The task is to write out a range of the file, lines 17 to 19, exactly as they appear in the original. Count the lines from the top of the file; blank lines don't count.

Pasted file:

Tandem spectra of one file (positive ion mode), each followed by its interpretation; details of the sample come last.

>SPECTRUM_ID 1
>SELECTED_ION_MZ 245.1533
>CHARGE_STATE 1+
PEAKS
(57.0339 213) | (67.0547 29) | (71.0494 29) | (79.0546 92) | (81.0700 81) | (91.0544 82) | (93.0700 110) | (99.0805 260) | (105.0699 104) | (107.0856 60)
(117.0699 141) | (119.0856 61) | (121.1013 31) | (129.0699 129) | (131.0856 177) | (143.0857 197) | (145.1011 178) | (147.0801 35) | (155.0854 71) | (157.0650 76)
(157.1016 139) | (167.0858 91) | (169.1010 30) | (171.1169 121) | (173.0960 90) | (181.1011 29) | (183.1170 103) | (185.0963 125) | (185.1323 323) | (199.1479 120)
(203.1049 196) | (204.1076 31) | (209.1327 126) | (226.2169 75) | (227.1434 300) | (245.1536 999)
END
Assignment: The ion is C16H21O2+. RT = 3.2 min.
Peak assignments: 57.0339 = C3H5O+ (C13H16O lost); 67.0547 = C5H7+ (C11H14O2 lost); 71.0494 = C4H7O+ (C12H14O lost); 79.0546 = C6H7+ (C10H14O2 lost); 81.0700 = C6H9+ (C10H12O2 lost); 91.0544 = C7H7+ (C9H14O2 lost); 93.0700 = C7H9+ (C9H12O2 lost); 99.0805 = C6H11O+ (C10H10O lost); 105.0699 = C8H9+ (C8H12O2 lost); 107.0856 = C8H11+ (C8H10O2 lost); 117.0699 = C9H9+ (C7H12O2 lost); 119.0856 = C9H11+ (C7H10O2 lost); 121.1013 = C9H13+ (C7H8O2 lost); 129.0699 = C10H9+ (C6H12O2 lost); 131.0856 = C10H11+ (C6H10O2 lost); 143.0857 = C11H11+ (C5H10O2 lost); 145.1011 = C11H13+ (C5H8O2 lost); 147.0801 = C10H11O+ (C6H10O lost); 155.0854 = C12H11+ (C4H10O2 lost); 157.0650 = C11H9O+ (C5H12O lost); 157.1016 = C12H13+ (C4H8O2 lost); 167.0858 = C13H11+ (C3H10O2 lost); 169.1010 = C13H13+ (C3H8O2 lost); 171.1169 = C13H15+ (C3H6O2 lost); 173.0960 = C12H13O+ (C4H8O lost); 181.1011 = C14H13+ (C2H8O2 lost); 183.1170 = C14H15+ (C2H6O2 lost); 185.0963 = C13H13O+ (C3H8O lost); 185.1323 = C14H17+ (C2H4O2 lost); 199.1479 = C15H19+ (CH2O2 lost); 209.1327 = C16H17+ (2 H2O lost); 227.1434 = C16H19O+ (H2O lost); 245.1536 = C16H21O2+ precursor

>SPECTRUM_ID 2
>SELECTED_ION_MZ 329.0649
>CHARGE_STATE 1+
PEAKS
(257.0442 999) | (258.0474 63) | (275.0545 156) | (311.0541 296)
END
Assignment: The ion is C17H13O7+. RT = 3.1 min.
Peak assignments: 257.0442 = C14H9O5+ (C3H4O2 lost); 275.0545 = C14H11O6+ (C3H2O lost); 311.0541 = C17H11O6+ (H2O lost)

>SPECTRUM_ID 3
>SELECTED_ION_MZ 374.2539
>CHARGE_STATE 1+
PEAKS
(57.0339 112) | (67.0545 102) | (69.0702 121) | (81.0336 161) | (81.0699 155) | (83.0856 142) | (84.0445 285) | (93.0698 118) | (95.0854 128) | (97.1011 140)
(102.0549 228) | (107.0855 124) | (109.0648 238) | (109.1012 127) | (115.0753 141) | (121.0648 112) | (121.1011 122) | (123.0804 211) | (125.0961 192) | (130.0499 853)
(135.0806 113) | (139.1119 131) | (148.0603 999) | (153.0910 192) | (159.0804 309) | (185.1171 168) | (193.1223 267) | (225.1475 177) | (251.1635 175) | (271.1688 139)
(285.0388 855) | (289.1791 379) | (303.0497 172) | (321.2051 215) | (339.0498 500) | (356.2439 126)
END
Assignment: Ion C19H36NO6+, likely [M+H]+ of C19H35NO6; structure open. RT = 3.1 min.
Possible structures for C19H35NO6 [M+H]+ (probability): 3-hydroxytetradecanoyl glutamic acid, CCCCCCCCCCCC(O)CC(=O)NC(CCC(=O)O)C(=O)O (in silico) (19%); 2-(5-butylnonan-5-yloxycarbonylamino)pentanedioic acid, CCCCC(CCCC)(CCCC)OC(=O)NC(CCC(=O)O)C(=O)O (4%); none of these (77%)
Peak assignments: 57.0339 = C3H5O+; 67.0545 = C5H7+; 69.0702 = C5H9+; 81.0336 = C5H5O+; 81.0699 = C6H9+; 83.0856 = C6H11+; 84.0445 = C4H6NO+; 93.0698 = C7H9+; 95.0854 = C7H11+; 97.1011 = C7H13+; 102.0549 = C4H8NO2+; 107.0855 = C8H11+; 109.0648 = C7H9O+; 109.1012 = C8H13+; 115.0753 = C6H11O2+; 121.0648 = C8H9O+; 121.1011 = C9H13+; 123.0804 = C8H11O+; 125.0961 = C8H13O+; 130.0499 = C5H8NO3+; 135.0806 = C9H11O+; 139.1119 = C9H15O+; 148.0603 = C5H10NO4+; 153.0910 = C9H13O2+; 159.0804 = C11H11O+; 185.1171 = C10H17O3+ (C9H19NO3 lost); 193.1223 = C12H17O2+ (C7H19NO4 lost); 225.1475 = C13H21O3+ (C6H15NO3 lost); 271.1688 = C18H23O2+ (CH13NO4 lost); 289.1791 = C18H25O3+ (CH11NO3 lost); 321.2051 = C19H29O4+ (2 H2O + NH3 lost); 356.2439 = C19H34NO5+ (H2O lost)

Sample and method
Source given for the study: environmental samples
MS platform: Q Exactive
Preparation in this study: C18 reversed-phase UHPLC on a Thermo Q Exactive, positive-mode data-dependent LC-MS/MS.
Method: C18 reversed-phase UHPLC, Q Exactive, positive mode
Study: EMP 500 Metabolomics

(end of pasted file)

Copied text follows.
(257.0442 999) | (258.0474 63) | (275.0545 156) | (311.0541 296)
END
Assignment: The ion is C17H13O7+. RT = 3.1 min.